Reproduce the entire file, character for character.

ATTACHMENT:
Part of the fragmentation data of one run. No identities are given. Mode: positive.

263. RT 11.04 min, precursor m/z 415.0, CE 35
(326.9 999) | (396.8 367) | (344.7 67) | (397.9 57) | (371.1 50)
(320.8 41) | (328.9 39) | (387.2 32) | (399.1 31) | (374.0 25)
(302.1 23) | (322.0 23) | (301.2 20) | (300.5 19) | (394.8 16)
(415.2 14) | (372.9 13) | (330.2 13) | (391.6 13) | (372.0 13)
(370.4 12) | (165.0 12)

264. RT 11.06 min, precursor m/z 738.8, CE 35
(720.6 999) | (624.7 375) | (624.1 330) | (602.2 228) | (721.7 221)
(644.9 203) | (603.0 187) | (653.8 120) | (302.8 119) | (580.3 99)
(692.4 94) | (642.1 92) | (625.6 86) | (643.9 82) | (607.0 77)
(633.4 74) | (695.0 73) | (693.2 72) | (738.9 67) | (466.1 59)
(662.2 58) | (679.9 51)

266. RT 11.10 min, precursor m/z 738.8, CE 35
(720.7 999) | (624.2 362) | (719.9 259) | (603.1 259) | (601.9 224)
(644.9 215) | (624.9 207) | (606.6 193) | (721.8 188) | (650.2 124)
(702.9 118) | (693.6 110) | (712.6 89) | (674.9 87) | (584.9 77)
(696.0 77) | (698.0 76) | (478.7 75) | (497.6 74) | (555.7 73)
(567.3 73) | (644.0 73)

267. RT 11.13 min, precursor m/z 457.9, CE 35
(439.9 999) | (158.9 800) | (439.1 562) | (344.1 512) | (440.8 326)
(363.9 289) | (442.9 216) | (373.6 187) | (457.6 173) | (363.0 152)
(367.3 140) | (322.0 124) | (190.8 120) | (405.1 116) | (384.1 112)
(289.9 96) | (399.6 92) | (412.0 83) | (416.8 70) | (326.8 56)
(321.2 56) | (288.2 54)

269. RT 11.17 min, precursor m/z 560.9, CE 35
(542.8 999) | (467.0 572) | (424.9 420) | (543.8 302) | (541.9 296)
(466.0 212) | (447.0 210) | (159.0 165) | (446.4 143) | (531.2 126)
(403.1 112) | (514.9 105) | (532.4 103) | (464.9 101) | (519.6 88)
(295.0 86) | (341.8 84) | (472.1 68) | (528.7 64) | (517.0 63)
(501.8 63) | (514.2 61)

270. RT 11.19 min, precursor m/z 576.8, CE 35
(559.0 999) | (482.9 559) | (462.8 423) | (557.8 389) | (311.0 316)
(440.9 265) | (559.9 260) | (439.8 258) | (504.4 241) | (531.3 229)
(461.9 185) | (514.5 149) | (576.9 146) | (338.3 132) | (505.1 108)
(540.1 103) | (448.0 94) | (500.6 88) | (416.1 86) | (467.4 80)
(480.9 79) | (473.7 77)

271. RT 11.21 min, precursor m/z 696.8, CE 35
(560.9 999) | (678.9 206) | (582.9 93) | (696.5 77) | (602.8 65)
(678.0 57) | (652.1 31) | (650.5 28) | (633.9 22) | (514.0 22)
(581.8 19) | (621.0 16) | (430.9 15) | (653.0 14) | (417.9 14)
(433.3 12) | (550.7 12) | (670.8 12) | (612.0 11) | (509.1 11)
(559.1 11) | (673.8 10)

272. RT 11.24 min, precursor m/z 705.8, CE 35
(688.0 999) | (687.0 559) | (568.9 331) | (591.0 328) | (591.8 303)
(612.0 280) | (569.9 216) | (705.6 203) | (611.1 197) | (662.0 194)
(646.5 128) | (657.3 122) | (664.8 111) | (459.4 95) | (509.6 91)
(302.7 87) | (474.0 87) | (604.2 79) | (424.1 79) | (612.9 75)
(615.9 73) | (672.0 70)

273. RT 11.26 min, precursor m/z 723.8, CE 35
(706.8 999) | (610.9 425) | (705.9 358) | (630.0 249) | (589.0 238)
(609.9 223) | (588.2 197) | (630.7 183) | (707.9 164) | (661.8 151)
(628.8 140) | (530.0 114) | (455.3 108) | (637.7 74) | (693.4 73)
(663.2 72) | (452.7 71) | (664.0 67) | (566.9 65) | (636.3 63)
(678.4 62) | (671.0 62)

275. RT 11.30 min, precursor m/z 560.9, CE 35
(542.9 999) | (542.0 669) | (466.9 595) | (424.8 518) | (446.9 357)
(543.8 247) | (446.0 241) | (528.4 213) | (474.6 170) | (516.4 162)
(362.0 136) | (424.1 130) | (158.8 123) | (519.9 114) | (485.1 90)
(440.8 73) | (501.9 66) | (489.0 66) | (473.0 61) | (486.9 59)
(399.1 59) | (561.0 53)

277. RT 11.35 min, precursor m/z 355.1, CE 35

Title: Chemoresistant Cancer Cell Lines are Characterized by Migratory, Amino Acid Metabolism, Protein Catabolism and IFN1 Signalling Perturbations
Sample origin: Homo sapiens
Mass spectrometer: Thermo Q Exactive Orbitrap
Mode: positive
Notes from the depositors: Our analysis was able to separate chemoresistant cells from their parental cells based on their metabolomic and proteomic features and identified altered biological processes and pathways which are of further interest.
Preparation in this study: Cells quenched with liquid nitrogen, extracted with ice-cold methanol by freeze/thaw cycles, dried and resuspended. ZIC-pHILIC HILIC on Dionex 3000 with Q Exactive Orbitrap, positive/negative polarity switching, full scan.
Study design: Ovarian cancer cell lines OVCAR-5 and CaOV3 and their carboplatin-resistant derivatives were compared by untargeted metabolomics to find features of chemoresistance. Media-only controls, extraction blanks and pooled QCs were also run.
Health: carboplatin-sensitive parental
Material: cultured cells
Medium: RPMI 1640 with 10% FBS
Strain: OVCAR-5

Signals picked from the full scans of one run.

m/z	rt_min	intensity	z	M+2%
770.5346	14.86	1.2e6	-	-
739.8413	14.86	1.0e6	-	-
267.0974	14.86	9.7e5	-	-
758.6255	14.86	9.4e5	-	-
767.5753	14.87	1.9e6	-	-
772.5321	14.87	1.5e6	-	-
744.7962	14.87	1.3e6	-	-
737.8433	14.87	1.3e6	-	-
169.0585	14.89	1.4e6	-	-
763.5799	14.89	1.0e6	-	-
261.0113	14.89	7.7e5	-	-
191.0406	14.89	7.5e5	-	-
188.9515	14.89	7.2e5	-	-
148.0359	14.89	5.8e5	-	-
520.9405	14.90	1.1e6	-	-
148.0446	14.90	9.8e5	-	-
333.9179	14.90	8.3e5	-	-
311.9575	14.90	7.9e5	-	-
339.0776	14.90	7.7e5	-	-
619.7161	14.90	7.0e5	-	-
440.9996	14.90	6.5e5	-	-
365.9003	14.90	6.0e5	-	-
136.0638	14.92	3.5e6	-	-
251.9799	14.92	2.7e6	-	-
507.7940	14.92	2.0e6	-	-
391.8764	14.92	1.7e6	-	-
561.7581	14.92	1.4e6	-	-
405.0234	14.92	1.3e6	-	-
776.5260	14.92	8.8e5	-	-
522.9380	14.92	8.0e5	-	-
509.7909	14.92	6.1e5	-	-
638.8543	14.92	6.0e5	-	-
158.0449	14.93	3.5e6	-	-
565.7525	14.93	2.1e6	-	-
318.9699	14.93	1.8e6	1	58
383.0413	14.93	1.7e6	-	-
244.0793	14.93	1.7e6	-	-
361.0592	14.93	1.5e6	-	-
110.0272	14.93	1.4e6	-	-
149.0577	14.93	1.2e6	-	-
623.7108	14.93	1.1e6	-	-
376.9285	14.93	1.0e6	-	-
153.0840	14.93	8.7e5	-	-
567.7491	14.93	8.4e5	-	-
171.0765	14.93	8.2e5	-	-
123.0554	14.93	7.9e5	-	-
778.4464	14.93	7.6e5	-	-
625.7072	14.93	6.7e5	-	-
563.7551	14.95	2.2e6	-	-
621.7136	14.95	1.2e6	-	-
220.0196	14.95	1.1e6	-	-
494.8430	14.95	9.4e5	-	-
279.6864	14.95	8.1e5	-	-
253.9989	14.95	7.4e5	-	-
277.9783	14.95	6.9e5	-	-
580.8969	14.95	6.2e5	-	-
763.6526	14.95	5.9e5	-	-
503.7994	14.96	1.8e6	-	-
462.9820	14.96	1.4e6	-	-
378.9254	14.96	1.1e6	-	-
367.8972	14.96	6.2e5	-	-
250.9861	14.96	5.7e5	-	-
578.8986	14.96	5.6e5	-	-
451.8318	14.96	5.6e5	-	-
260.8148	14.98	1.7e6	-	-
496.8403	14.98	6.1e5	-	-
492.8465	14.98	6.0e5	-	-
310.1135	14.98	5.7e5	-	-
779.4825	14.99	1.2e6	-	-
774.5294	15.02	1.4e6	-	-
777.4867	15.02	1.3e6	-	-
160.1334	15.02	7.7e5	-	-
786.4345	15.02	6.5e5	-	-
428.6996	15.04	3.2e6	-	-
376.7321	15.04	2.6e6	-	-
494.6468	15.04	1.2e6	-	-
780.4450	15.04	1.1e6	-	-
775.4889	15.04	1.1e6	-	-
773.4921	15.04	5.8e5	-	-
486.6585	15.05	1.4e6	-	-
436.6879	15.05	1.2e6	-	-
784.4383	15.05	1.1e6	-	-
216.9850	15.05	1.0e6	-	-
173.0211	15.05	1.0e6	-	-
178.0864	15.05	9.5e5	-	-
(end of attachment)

Part of the fragmentation data of one run. No identities are given. Mode: positive.

263. RT 11.04 min, precursor m/z 415.0, CE 35
(326.9 999) | (396.8 367) | (344.7 67) | (397.9 57) | (371.1 50)
(320.8 41) | (328.9 39) | (387.2 32) | (399.1 31) | (374.0 25)
(302.1 23) | (322.0 23) | (301.2 20) | (300.5 19) | (394.8 16)
(415.2 14) | (372.9 13) | (330.2 13) | (391.6 13) | (372.0 13)
(370.4 12) | (165.0 12)

264. RT 11.06 min, precursor m/z 738.8, CE 35
(720.6 999) | (624.7 375) | (624.1 330) | (602.2 228) | (721.7 221)
(644.9 203) | (603.0 187) | (653.8 120) | (302.8 119) | (580.3 99)
(692.4 94) | (642.1 92) | (625.6 86) | (643.9 82) | (607.0 77)
(633.4 74) | (695.0 73) | (693.2 72) | (738.9 67) | (466.1 59)
(662.2 58) | (679.9 51)

266. RT 11.10 min, precursor m/z 738.8, CE 35
(720.7 999) | (624.2 362) | (719.9 259) | (603.1 259) | (601.9 224)
(644.9 215) | (624.9 207) | (606.6 193) | (721.8 188) | (650.2 124)
(702.9 118) | (693.6 110) | (712.6 89) | (674.9 87) | (584.9 77)
(696.0 77) | (698.0 76) | (478.7 75) | (497.6 74) | (555.7 73)
(567.3 73) | (644.0 73)

267. RT 11.13 min, precursor m/z 457.9, CE 35
(439.9 999) | (158.9 800) | (439.1 562) | (344.1 512) | (440.8 326)
(363.9 289) | (442.9 216) | (373.6 187) | (457.6 173) | (363.0 152)
(367.3 140) | (322.0 124) | (190.8 120) | (405.1 116) | (384.1 112)
(289.9 96) | (399.6 92) | (412.0 83) | (416.8 70) | (326.8 56)
(321.2 56) | (288.2 54)

269. RT 11.17 min, precursor m/z 560.9, CE 35
(542.8 999) | (467.0 572) | (424.9 420) | (543.8 302) | (541.9 296)
(466.0 212) | (447.0 210) | (159.0 165) | (446.4 143) | (531.2 126)
(403.1 112) | (514.9 105) | (532.4 103) | (464.9 101) | (519.6 88)
(295.0 86) | (341.8 84) | (472.1 68) | (528.7 64) | (517.0 63)
(501.8 63) | (514.2 61)

270. RT 11.19 min, precursor m/z 576.8, CE 35
(559.0 999) | (482.9 559) | (462.8 423) | (557.8 389) | (311.0 316)
(440.9 265) | (559.9 260) | (439.8 258) | (504.4 241) | (531.3 229)
(461.9 185) | (514.5 149) | (576.9 146) | (338.3 132) | (505.1 108)
(540.1 103) | (448.0 94) | (500.6 88) | (416.1 86) | (467.4 80)
(480.9 79) | (473.7 77)

271. RT 11.21 min, precursor m/z 696.8, CE 35
(560.9 999) | (678.9 206) | (582.9 93) | (696.5 77) | (602.8 65)
(678.0 57) | (652.1 31) | (650.5 28) | (633.9 22) | (514.0 22)
(581.8 19) | (621.0 16) | (430.9 15) | (653.0 14) | (417.9 14)
(433.3 12) | (550.7 12) | (670.8 12) | (612.0 11) | (509.1 11)
(559.1 11) | (673.8 10)

272. RT 11.24 min, precursor m/z 705.8, CE 35
(688.0 999) | (687.0 559) | (568.9 331) | (591.0 328) | (591.8 303)
(612.0 280) | (569.9 216) | (705.6 203) | (611.1 197) | (662.0 194)
(646.5 128) | (657.3 122) | (664.8 111) | (459.4 95) | (509.6 91)
(302.7 87) | (474.0 87) | (604.2 79) | (424.1 79) | (612.9 75)
(615.9 73) | (672.0 70)

273. RT 11.26 min, precursor m/z 723.8, CE 35
(706.8 999) | (610.9 425) | (705.9 358) | (630.0 249) | (589.0 238)
(609.9 223) | (588.2 197) | (630.7 183) | (707.9 164) | (661.8 151)
(628.8 140) | (530.0 114) | (455.3 108) | (637.7 74) | (693.4 73)
(663.2 72) | (452.7 71) | (664.0 67) | (566.9 65) | (636.3 63)
(678.4 62) | (671.0 62)

275. RT 11.30 min, precursor m/z 560.9, CE 35
(542.9 999) | (542.0 669) | (466.9 595) | (424.8 518) | (446.9 357)
(543.8 247) | (446.0 241) | (528.4 213) | (474.6 170) | (516.4 162)
(362.0 136) | (424.1 130) | (158.8 123) | (519.9 114) | (485.1 90)
(440.8 73) | (501.9 66) | (489.0 66) | (473.0 61) | (486.9 59)
(399.1 59) | (561.0 53)

277. RT 11.35 min, precursor m/z 355.1, CE 35

Title: Chemoresistant Cancer Cell Lines are Characterized by Migratory, Amino Acid Metabolism, Protein Catabolism and IFN1 Signalling Perturbations
Sample origin: Homo sapiens
Mass spectrometer: Thermo Q Exactive Orbitrap
Mode: positive
Notes from the depositors: Our analysis was able to separate chemoresistant cells from their parental cells based on their metabolomic and proteomic features and identified altered biological processes and pathways which are of further interest.
Preparation in this study: Cells quenched with liquid nitrogen, extracted with ice-cold methanol by freeze/thaw cycles, dried and resuspended. ZIC-pHILIC HILIC on Dionex 3000 with Q Exactive Orbitrap, positive/negative polarity switching, full scan.
Study design: Ovarian cancer cell lines OVCAR-5 and CaOV3 and their carboplatin-resistant derivatives were compared by untargeted metabolomics to find features of chemoresistance. Media-only controls, extraction blanks and pooled QCs were also run.
Health: carboplatin-sensitive parental
Material: cultured cells
Medium: RPMI 1640 with 10% FBS
Strain: OVCAR-5

Signals picked from the full scans of one run.

m/z	rt_min	intensity	z	M+2%
770.5346	14.86	1.2e6	-	-
739.8413	14.86	1.0e6	-	-
267.0974	14.86	9.7e5	-	-
758.6255	14.86	9.4e5	-	-
767.5753	14.87	1.9e6	-	-
772.5321	14.87	1.5e6	-	-
744.7962	14.87	1.3e6	-	-
737.8433	14.87	1.3e6	-	-
169.0585	14.89	1.4e6	-	-
763.5799	14.89	1.0e6	-	-
261.0113	14.89	7.7e5	-	-
191.0406	14.89	7.5e5	-	-
188.9515	14.89	7.2e5	-	-
148.0359	14.89	5.8e5	-	-
520.9405	14.90	1.1e6	-	-
148.0446	14.90	9.8e5	-	-
333.9179	14.90	8.3e5	-	-
311.9575	14.90	7.9e5	-	-
339.0776	14.90	7.7e5	-	-
619.7161	14.90	7.0e5	-	-
440.9996	14.90	6.5e5	-	-
365.9003	14.90	6.0e5	-	-
136.0638	14.92	3.5e6	-	-
251.9799	14.92	2.7e6	-	-
507.7940	14.92	2.0e6	-	-
391.8764	14.92	1.7e6	-	-
561.7581	14.92	1.4e6	-	-
405.0234	14.92	1.3e6	-	-
776.5260	14.92	8.8e5	-	-
522.9380	14.92	8.0e5	-	-
509.7909	14.92	6.1e5	-	-
638.8543	14.92	6.0e5	-	-
158.0449	14.93	3.5e6	-	-
565.7525	14.93	2.1e6	-	-
318.9699	14.93	1.8e6	1	58
383.0413	14.93	1.7e6	-	-
244.0793	14.93	1.7e6	-	-
361.0592	14.93	1.5e6	-	-
110.0272	14.93	1.4e6	-	-
149.0577	14.93	1.2e6	-	-
623.7108	14.93	1.1e6	-	-
376.9285	14.93	1.0e6	-	-
153.0840	14.93	8.7e5	-	-
567.7491	14.93	8.4e5	-	-
171.0765	14.93	8.2e5	-	-
123.0554	14.93	7.9e5	-	-
778.4464	14.93	7.6e5	-	-
625.7072	14.93	6.7e5	-	-
563.7551	14.95	2.2e6	-	-
621.7136	14.95	1.2e6	-	-
220.0196	14.95	1.1e6	-	-
494.8430	14.95	9.4e5	-	-
279.6864	14.95	8.1e5	-	-
253.9989	14.95	7.4e5	-	-
277.9783	14.95	6.9e5	-	-
580.8969	14.95	6.2e5	-	-
763.6526	14.95	5.9e5	-	-
503.7994	14.96	1.8e6	-	-
462.9820	14.96	1.4e6	-	-
378.9254	14.96	1.1e6	-	-
367.8972	14.96	6.2e5	-	-
250.9861	14.96	5.7e5	-	-
578.8986	14.96	5.6e5	-	-
451.8318	14.96	5.6e5	-	-
260.8148	14.98	1.7e6	-	-
496.8403	14.98	6.1e5	-	-
492.8465	14.98	6.0e5	-	-
310.1135	14.98	5.7e5	-	-
779.4825	14.99	1.2e6	-	-
774.5294	15.02	1.4e6	-	-
777.4867	15.02	1.3e6	-	-
160.1334	15.02	7.7e5	-	-
786.4345	15.02	6.5e5	-	-
428.6996	15.04	3.2e6	-	-
376.7321	15.04	2.6e6	-	-
494.6468	15.04	1.2e6	-	-
780.4450	15.04	1.1e6	-	-
775.4889	15.04	1.1e6	-	-
773.4921	15.04	5.8e5	-	-
486.6585	15.05	1.4e6	-	-
436.6879	15.05	1.2e6	-	-
784.4383	15.05	1.1e6	-	-
216.9850	15.05	1.0e6	-	-
173.0211	15.05	1.0e6	-	-
178.0864	15.05	9.5e5	-	-